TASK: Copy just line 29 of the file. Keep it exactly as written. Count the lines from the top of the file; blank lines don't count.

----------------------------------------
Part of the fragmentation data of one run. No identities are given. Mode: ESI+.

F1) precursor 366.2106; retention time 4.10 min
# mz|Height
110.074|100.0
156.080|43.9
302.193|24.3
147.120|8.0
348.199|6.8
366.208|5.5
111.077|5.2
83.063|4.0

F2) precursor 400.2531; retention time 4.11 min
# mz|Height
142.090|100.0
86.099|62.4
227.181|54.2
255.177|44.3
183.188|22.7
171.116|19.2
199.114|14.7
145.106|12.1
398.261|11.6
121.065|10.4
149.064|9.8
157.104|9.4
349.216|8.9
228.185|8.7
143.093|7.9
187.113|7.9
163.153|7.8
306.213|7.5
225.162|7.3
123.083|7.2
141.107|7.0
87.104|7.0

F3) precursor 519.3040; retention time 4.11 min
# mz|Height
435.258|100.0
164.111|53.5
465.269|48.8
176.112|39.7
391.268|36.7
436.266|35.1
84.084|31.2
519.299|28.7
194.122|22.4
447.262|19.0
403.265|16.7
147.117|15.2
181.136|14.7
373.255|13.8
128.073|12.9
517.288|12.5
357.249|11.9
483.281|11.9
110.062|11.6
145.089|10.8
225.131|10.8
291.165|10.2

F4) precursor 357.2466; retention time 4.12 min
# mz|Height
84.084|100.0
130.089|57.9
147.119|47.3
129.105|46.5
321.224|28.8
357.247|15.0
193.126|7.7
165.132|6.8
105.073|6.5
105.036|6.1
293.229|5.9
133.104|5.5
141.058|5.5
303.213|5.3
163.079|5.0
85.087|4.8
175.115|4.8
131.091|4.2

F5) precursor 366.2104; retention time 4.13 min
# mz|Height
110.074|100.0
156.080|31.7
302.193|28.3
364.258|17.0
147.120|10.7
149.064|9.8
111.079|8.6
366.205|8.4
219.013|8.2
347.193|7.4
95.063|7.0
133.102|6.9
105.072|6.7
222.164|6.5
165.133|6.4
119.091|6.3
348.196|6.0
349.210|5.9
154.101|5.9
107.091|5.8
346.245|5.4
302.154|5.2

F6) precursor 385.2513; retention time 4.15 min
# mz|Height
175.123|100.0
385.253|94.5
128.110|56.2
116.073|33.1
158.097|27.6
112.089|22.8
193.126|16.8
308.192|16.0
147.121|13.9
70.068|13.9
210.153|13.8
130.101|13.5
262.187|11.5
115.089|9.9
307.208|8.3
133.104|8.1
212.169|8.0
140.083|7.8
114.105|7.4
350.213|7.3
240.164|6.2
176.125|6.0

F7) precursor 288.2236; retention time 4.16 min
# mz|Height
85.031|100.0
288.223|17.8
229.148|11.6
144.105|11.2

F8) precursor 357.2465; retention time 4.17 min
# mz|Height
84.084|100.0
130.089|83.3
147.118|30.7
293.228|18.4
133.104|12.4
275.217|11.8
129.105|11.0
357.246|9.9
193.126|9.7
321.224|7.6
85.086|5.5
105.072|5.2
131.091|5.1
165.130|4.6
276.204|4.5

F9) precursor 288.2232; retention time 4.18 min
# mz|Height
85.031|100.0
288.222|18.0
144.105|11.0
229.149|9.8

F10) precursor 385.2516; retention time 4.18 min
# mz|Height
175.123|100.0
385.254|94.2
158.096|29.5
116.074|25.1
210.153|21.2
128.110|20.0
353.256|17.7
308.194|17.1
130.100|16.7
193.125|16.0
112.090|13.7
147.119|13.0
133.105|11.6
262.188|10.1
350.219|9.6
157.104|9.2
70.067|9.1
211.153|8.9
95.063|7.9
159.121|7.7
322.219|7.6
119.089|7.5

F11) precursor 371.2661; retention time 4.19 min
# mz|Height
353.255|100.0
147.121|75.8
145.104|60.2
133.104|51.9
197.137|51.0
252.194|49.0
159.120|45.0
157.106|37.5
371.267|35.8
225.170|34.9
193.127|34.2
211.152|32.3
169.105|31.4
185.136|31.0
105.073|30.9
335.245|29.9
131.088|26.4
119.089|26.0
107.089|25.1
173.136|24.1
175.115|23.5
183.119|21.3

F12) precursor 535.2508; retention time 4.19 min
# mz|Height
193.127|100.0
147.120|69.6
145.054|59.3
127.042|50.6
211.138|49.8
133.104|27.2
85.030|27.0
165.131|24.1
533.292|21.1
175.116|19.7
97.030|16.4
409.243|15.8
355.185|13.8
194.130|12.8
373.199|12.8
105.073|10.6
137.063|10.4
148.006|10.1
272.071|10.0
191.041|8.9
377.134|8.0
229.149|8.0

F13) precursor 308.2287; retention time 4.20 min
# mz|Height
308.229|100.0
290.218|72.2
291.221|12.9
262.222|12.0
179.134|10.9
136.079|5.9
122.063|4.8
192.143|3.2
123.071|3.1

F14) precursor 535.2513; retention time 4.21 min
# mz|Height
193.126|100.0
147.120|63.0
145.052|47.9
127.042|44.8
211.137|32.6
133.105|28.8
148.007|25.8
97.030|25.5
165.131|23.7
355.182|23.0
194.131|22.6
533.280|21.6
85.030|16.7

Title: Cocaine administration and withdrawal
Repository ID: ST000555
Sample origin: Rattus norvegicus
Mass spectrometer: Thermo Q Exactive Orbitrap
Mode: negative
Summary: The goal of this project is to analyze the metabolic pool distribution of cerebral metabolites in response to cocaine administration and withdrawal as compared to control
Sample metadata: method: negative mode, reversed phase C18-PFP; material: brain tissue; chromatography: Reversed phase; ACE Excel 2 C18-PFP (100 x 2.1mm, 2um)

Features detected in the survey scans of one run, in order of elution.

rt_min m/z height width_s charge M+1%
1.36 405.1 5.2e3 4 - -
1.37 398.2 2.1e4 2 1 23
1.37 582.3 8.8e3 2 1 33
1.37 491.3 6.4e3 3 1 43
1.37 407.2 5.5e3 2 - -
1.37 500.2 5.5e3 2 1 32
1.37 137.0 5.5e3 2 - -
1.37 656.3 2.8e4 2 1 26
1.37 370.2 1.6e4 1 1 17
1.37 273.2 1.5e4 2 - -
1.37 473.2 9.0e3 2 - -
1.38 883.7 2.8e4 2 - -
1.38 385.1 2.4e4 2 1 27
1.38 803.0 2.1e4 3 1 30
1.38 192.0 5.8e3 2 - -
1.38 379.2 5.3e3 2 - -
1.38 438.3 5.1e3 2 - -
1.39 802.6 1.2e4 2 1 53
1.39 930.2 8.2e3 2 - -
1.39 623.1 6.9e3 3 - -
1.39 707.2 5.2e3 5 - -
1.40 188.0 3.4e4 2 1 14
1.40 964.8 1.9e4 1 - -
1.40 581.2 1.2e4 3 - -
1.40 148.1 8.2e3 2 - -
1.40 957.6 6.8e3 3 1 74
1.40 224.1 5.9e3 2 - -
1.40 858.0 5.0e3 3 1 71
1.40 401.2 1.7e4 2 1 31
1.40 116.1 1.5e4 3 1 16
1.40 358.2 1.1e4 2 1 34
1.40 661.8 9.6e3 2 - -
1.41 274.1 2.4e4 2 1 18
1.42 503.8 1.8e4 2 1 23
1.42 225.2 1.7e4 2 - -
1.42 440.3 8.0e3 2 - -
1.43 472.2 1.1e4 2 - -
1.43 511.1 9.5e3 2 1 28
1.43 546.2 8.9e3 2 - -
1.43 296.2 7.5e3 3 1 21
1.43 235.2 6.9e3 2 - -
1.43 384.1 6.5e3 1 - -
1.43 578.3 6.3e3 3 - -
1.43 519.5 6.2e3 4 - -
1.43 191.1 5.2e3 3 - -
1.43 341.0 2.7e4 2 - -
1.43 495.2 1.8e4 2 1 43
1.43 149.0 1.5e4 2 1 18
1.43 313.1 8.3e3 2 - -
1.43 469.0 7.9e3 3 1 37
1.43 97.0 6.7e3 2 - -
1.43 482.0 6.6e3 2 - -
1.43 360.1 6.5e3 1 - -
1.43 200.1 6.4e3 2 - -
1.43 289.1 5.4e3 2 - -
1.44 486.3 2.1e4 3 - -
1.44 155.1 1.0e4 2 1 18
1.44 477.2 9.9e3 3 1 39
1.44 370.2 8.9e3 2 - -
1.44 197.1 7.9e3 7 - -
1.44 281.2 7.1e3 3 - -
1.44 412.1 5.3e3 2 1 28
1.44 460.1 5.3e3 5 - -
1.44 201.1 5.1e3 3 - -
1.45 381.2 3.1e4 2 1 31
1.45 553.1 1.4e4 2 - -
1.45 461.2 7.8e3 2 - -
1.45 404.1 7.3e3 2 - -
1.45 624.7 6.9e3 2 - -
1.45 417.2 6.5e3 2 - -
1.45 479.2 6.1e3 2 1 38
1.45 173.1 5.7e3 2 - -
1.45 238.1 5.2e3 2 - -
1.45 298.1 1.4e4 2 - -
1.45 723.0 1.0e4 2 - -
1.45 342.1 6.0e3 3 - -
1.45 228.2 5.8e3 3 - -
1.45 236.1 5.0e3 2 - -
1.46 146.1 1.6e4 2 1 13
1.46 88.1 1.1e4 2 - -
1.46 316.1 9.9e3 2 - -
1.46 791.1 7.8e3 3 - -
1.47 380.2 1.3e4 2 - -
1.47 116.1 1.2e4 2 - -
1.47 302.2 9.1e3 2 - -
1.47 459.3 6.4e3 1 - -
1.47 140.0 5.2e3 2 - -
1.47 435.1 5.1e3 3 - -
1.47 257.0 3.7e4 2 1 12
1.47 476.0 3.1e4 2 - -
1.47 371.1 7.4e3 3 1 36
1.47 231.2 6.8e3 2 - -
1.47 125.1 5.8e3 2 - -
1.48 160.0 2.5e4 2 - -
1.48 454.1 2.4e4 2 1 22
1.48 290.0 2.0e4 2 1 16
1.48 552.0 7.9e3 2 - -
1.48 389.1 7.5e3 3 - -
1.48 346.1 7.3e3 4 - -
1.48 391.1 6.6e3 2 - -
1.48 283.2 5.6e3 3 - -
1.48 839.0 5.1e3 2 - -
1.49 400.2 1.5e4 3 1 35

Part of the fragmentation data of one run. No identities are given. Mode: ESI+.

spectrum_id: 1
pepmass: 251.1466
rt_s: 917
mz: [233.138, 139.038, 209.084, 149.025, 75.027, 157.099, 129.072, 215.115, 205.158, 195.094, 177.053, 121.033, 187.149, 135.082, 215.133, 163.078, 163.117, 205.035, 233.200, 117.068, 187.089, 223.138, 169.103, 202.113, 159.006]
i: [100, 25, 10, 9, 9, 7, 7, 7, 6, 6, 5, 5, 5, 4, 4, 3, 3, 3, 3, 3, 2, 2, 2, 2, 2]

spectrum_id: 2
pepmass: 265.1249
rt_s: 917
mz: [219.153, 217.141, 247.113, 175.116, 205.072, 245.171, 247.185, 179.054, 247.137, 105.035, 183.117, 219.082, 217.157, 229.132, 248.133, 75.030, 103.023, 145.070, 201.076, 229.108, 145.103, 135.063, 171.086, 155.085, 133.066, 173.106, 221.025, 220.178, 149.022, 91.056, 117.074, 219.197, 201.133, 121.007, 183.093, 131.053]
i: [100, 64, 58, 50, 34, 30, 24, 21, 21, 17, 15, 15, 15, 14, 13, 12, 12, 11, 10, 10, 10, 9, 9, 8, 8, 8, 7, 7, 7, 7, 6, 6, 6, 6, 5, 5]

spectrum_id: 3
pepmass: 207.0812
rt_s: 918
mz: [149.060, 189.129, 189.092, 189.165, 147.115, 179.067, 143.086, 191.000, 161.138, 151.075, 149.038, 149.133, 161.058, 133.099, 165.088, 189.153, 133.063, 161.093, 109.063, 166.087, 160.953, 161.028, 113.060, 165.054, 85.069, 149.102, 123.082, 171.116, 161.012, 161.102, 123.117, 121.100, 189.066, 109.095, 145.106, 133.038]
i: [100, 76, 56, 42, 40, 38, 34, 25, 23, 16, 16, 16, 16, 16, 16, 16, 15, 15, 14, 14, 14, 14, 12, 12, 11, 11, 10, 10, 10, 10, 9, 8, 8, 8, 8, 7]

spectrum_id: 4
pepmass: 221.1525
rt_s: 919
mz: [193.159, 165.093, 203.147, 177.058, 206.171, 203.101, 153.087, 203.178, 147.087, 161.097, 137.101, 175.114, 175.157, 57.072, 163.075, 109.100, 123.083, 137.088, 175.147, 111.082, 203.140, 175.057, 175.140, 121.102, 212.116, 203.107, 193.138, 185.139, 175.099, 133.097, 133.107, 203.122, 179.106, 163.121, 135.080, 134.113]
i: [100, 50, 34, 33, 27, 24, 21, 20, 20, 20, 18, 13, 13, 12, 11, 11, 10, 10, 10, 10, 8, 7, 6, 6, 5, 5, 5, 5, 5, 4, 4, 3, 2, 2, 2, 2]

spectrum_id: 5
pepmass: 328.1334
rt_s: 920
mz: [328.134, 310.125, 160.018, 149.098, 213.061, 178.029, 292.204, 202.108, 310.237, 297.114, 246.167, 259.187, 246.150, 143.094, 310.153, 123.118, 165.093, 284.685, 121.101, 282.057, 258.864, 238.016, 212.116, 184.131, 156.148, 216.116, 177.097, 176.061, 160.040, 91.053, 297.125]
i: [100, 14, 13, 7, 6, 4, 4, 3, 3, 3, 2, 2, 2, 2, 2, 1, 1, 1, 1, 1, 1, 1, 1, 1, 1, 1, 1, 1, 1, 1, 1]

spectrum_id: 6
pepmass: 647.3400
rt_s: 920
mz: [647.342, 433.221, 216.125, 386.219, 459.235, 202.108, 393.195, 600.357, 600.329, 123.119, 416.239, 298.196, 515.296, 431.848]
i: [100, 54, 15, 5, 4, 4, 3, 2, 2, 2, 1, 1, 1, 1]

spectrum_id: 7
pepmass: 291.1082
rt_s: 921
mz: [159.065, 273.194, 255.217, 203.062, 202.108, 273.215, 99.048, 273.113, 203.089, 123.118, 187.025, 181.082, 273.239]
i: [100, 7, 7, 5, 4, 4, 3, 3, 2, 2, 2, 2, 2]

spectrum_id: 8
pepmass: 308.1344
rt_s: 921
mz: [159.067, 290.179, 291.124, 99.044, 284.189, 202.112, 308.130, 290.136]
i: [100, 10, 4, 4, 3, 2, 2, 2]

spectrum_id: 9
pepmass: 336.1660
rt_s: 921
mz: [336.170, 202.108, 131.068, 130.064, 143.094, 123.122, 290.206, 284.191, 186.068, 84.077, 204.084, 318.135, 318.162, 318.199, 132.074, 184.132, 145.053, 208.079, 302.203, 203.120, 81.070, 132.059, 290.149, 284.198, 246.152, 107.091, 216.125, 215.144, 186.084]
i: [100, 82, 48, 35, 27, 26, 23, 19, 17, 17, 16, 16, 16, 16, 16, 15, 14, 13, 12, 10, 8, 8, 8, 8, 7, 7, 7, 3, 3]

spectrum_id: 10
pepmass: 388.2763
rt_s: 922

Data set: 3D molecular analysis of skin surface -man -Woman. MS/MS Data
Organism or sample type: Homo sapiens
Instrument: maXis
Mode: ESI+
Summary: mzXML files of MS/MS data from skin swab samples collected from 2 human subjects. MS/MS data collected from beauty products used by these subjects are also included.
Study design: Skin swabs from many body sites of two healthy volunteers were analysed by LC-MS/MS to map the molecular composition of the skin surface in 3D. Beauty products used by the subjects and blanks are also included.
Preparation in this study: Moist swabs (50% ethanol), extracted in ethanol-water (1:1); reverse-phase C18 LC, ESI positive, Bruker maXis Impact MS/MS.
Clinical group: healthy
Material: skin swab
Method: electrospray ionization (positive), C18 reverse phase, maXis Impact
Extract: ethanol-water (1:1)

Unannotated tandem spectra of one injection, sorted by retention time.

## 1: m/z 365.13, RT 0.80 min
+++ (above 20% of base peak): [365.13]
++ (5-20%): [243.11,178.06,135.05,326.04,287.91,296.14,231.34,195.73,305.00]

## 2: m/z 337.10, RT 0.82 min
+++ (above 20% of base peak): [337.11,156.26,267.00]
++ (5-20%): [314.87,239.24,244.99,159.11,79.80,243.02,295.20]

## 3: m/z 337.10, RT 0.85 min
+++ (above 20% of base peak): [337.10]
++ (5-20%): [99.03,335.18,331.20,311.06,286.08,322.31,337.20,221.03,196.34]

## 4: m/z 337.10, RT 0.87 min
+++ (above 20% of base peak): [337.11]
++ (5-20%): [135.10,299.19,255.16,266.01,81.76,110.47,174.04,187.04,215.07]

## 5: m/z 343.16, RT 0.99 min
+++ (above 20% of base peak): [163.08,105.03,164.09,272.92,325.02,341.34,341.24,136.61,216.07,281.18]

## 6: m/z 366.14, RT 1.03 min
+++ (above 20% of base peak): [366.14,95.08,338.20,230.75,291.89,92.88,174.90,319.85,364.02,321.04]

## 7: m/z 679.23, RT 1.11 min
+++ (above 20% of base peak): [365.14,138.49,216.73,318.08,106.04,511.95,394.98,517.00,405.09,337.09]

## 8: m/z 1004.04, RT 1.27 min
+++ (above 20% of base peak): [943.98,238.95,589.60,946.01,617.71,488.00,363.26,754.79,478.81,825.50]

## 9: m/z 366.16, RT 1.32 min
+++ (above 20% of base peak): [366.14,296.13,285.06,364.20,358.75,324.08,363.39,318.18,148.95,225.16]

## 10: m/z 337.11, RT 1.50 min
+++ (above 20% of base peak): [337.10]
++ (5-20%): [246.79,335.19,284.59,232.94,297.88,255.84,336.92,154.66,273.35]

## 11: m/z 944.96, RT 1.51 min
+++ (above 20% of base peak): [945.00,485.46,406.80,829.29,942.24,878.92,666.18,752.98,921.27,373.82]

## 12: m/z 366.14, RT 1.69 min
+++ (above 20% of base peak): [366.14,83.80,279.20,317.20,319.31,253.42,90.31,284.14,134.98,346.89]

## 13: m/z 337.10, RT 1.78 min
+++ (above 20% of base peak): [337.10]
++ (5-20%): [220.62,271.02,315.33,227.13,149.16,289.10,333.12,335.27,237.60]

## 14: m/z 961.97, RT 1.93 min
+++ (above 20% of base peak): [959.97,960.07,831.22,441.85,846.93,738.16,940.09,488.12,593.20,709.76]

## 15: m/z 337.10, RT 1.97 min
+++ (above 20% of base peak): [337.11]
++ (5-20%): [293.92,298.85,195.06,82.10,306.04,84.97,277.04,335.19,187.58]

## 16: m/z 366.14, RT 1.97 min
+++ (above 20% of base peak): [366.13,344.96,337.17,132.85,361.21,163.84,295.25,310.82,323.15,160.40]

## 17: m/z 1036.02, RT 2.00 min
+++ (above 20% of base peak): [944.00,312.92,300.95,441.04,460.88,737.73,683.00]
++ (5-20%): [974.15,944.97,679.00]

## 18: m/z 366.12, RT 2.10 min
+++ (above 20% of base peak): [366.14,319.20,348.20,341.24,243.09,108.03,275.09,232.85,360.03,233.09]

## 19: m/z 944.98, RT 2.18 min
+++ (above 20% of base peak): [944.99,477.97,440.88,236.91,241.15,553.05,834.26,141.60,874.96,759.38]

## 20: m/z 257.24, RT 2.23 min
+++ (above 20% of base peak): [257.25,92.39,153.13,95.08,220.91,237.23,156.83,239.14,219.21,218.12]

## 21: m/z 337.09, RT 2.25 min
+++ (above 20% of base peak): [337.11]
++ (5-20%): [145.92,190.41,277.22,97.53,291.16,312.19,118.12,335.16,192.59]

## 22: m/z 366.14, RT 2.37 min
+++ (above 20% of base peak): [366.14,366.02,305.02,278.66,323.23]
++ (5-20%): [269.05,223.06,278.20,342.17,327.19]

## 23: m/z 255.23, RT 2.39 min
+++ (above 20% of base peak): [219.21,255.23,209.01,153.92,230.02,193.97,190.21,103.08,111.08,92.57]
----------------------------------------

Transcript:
187.113|7.9